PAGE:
Establishment(s) understood to have reopened (or, at least, reopening before indoors service is permitted).
Please tell us if you know of any pubs ready to reopen when outdoors service is permitted that we don't list here.
Bentley was recorded in Domesday as "Benetleia". The Tudor hall was extended by Tollemache family in 19th century. The Great Barn at the hall is one of the largest historic outbuildings in the UK.
Dodnash Wood (between Bentley and East Bergholt) is a remnant of ancient woodlands; don't miss the awe-inspiring display of bluebells there in spring (see the gallery). In a nod to Dodnash Wood, the village WI group is called "Bentley Bluebells WI".
Several good local walks lead to the Stour valley.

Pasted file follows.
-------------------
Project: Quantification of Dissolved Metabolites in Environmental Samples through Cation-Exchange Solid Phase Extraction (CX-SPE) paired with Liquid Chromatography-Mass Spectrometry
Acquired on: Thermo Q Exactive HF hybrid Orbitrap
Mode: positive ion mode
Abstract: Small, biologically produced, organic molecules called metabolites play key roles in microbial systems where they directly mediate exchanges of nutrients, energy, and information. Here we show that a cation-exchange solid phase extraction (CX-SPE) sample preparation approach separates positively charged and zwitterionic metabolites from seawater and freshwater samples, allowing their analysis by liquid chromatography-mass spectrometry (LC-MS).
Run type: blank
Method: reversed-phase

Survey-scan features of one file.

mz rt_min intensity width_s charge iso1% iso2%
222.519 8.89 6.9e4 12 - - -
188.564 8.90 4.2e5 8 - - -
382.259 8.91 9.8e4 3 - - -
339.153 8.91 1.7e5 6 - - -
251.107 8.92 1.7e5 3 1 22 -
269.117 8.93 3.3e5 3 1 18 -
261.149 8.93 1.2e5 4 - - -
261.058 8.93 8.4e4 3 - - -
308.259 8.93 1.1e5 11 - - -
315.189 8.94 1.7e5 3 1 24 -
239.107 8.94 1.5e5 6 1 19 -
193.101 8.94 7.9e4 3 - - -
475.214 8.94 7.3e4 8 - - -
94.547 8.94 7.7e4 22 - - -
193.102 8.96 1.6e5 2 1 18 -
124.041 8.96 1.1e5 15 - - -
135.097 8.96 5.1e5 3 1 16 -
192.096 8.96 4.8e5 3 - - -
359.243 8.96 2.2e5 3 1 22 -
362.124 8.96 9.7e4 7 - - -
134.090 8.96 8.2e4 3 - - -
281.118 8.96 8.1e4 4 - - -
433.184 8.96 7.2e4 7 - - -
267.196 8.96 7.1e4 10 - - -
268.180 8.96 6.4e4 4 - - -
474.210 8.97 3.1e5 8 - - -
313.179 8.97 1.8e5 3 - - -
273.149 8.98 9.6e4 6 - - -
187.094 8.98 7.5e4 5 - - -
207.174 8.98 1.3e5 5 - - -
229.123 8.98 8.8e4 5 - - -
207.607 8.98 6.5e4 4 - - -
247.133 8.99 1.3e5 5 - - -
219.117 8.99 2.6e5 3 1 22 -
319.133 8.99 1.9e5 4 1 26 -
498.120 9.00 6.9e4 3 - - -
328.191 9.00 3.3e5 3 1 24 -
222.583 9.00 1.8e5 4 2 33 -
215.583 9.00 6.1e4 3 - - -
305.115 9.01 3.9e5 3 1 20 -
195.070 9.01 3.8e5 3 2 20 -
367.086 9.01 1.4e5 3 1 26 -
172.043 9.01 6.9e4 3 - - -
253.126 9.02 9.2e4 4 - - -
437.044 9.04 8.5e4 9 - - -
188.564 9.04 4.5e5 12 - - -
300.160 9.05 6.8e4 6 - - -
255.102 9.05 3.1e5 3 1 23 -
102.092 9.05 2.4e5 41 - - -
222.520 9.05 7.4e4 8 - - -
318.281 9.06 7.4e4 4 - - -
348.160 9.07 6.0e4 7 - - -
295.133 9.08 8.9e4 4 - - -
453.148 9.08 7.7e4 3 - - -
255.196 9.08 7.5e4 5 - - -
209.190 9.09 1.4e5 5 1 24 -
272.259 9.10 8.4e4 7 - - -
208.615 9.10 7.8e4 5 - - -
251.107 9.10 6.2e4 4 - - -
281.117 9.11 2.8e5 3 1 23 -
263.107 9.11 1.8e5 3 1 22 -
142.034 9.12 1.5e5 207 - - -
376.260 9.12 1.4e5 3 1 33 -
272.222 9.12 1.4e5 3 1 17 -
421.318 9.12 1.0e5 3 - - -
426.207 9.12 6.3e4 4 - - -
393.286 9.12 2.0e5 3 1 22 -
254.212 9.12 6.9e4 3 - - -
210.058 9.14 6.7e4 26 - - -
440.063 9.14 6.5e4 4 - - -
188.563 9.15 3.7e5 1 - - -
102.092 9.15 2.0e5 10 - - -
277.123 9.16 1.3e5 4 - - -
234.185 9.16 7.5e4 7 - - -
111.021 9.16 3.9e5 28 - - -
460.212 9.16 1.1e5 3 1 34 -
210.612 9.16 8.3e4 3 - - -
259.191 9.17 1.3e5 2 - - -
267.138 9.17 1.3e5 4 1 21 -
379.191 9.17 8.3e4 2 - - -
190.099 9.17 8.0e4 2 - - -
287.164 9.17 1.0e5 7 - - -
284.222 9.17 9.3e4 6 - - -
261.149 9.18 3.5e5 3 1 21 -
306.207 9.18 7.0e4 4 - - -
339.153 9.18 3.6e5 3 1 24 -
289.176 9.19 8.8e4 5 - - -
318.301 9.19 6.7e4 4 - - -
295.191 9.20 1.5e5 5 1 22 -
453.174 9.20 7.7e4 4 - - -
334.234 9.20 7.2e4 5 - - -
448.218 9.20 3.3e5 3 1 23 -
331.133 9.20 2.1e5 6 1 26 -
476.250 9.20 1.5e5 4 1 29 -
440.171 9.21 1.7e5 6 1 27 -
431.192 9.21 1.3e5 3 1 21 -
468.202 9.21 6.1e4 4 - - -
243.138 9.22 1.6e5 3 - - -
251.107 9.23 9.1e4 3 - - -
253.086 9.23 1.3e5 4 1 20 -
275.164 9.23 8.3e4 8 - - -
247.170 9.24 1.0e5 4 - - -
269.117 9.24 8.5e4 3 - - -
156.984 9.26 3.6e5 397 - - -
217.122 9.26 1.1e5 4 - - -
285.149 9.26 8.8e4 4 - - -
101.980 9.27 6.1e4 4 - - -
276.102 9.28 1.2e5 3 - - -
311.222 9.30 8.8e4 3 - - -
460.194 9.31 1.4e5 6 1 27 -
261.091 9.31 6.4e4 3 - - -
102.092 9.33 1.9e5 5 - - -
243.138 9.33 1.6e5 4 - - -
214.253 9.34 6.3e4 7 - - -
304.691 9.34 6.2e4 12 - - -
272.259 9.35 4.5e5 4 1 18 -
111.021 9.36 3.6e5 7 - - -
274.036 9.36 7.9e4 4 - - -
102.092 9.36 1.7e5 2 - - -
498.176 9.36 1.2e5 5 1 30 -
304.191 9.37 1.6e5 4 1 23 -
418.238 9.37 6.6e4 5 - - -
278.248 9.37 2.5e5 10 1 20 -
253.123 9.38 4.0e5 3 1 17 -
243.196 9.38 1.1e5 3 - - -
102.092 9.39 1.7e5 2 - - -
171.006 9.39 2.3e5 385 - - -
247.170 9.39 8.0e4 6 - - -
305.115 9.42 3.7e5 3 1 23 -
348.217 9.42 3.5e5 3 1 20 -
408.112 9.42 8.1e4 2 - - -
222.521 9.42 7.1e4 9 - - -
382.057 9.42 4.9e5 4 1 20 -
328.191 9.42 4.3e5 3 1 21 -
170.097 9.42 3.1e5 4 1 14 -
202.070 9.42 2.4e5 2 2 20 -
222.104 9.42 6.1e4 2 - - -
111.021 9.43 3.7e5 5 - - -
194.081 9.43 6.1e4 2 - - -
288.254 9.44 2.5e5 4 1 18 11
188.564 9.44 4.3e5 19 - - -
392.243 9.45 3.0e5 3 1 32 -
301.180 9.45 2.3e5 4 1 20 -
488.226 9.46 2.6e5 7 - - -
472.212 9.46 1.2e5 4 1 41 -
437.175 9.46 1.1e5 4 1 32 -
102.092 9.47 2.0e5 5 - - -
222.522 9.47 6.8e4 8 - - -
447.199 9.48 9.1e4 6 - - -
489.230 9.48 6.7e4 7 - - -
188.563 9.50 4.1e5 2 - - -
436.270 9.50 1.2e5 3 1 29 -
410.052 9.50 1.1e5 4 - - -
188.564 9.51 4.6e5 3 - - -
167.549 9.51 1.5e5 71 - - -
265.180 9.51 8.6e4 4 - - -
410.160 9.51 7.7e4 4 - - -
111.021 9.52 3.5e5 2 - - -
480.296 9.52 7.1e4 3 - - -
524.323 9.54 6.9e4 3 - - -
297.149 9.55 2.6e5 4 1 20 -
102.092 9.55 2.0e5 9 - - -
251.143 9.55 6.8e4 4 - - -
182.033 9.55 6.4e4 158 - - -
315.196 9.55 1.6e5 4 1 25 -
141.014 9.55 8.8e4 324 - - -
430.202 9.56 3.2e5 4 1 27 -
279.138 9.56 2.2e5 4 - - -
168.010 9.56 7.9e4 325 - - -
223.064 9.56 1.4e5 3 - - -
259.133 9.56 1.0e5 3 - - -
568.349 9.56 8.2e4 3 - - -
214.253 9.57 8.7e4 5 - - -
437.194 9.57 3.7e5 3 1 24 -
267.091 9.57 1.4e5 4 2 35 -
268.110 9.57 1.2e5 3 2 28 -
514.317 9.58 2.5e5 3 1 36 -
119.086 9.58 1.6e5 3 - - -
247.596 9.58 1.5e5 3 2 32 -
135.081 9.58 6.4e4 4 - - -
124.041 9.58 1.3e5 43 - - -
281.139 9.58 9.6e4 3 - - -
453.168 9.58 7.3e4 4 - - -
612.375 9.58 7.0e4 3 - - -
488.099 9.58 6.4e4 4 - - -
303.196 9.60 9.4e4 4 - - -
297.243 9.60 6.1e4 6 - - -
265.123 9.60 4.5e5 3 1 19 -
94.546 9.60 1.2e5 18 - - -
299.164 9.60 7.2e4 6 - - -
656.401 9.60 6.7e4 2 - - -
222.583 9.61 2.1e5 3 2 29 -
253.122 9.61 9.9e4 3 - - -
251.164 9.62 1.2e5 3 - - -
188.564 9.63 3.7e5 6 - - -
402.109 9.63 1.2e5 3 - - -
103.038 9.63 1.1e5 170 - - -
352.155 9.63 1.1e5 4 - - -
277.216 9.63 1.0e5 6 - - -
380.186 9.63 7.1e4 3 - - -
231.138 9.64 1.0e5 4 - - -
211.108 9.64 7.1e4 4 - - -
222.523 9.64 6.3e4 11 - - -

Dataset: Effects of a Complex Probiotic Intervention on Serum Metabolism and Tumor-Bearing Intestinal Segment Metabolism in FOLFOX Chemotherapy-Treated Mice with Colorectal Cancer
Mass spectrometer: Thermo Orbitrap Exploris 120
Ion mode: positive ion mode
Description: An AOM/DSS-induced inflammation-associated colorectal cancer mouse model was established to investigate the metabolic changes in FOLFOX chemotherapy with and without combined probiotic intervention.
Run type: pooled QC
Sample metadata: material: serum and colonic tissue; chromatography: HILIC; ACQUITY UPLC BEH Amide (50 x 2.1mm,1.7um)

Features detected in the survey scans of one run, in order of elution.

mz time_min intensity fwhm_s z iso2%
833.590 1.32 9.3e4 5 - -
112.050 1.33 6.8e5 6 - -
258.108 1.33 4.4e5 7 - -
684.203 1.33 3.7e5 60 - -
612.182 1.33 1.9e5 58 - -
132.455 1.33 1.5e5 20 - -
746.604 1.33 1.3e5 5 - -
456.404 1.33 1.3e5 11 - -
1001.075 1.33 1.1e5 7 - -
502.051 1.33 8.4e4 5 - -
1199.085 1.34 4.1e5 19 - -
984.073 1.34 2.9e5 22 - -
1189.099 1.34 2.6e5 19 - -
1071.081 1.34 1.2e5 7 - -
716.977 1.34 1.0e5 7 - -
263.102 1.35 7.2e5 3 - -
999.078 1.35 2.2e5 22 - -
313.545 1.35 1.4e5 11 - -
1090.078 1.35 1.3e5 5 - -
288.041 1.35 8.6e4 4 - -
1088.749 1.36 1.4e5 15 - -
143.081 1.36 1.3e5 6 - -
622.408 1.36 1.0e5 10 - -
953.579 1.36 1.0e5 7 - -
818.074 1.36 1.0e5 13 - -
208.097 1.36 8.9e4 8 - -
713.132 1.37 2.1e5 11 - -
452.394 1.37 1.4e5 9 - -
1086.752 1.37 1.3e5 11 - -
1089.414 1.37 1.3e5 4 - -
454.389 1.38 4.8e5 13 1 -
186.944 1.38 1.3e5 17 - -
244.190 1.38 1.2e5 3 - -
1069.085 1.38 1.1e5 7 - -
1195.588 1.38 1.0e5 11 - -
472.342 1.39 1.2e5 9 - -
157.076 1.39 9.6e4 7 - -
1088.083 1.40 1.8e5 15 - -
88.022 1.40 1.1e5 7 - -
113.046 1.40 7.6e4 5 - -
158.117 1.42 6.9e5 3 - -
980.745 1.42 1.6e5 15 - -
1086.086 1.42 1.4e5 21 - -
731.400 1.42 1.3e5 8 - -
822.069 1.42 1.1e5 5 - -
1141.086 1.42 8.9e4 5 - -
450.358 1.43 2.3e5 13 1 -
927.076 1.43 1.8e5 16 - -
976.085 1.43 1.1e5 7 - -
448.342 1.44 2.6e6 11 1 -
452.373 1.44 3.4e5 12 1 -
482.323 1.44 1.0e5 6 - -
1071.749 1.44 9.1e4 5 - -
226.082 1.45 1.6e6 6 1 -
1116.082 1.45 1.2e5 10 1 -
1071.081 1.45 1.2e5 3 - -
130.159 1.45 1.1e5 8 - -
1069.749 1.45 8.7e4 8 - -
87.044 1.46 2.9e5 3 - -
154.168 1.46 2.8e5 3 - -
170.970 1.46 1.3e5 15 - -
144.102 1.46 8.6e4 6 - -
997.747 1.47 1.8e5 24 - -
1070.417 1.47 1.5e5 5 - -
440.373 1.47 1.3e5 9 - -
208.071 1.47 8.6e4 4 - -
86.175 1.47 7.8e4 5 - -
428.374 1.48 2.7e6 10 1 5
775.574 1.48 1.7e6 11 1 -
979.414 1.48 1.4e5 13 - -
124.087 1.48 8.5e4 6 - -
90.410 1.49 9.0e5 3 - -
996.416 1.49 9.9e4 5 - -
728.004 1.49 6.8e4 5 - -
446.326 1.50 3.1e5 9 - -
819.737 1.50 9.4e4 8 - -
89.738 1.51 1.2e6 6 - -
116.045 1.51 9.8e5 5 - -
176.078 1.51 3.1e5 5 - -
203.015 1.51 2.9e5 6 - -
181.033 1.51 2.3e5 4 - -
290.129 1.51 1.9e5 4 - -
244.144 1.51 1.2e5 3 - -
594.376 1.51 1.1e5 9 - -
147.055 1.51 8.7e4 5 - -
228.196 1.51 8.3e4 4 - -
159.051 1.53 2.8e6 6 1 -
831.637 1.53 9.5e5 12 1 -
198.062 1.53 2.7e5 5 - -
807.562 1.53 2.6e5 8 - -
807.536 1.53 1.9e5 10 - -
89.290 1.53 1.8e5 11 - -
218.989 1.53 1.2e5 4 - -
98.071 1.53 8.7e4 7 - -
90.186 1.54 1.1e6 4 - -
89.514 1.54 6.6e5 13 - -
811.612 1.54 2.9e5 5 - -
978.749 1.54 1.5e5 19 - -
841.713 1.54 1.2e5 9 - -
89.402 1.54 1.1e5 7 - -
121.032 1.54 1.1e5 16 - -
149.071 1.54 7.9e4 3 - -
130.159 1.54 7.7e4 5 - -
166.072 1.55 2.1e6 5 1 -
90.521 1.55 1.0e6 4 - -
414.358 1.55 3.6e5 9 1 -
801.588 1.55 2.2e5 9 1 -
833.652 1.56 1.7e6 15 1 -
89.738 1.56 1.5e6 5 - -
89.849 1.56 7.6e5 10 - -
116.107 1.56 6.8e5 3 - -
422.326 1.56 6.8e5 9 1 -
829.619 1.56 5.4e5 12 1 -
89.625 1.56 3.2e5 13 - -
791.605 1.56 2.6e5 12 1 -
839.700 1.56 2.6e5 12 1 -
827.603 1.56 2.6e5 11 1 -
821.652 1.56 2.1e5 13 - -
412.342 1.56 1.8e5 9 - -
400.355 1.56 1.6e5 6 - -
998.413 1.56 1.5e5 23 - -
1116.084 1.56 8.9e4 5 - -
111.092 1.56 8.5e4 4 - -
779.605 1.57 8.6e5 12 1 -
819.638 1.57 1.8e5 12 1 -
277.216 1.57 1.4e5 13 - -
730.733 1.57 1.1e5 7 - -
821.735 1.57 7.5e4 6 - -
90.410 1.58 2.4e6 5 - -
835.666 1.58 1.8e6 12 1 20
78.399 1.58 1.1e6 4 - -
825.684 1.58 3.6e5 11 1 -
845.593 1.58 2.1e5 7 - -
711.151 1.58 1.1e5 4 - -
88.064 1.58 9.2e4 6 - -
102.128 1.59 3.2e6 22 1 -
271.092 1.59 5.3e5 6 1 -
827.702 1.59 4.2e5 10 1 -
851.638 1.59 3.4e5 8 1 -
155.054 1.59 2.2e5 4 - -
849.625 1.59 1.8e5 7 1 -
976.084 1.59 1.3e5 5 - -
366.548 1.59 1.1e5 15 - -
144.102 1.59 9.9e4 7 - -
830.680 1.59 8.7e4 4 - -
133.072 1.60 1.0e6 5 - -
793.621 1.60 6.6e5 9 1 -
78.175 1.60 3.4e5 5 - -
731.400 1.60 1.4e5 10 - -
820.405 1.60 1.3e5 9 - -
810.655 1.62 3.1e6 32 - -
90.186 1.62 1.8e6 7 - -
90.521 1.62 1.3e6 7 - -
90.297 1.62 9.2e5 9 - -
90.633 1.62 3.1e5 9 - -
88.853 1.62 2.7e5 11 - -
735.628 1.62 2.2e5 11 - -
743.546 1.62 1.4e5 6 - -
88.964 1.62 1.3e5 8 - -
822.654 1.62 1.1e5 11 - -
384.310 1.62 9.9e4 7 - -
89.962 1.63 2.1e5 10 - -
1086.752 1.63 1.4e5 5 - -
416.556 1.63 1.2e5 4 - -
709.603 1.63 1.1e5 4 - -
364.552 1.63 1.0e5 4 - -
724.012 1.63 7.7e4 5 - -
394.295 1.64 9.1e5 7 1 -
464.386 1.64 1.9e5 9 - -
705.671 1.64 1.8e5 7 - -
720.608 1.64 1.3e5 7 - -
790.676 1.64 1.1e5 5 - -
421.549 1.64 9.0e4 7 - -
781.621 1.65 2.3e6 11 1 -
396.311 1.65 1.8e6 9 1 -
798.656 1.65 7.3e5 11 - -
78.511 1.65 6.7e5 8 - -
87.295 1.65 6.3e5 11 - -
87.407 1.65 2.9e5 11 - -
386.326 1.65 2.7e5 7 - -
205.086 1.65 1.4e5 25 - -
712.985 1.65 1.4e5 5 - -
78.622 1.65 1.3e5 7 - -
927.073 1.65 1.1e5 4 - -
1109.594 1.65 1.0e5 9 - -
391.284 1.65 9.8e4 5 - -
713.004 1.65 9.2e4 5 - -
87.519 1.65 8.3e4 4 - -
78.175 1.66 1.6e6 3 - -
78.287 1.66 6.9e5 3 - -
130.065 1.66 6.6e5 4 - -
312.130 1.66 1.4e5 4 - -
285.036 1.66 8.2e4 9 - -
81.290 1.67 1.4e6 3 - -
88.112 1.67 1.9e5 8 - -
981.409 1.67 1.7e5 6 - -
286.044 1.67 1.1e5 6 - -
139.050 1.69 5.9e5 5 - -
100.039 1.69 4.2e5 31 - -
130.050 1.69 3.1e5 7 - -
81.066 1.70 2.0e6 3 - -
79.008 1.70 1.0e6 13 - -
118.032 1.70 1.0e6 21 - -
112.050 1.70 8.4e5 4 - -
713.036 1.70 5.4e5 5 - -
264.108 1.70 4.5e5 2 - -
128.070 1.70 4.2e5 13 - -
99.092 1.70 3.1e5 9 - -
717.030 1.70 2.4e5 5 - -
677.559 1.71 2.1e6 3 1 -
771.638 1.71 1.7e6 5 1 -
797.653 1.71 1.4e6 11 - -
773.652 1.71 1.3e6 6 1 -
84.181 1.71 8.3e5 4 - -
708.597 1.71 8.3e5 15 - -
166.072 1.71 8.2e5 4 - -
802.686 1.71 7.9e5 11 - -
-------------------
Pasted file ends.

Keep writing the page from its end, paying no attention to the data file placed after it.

Nothing now remains of the Augustinian Dodnash Priory, founded about 1188 and dissolved in 1525, though some of its stones have been reused at Dodnash Priory Farm.
Bentley Railway Station opened in June 1846 and closed in November 1966. As well as serving the London-Norwich line, it was the terminus of the Hadleigh branch line, which opened in 1847 and closed in 1965, though passenger traffic ceased in 1932.
Philip Lambert, Innholder, deceased, late of Bentley (inn not named)Ipswich Journal, 20 May 1780***
The Orwell licensing records show an off-only establishment in Bentley run by Mary Elizabeth Walker (1959-1965), then John Oliver Walker (1965-1967).
The 1851 census records the following two pubs, which probably refer to the Railway Tavern & Tankard:
Robert Smith (Innkeeper, pub not named, Head/Married/45/born Washbrook).
Arthur Leggett (Innkeeper, pub not named, Head/Married/29/born Helmingham).
Some historical information from English Heritage's National Monuments Record.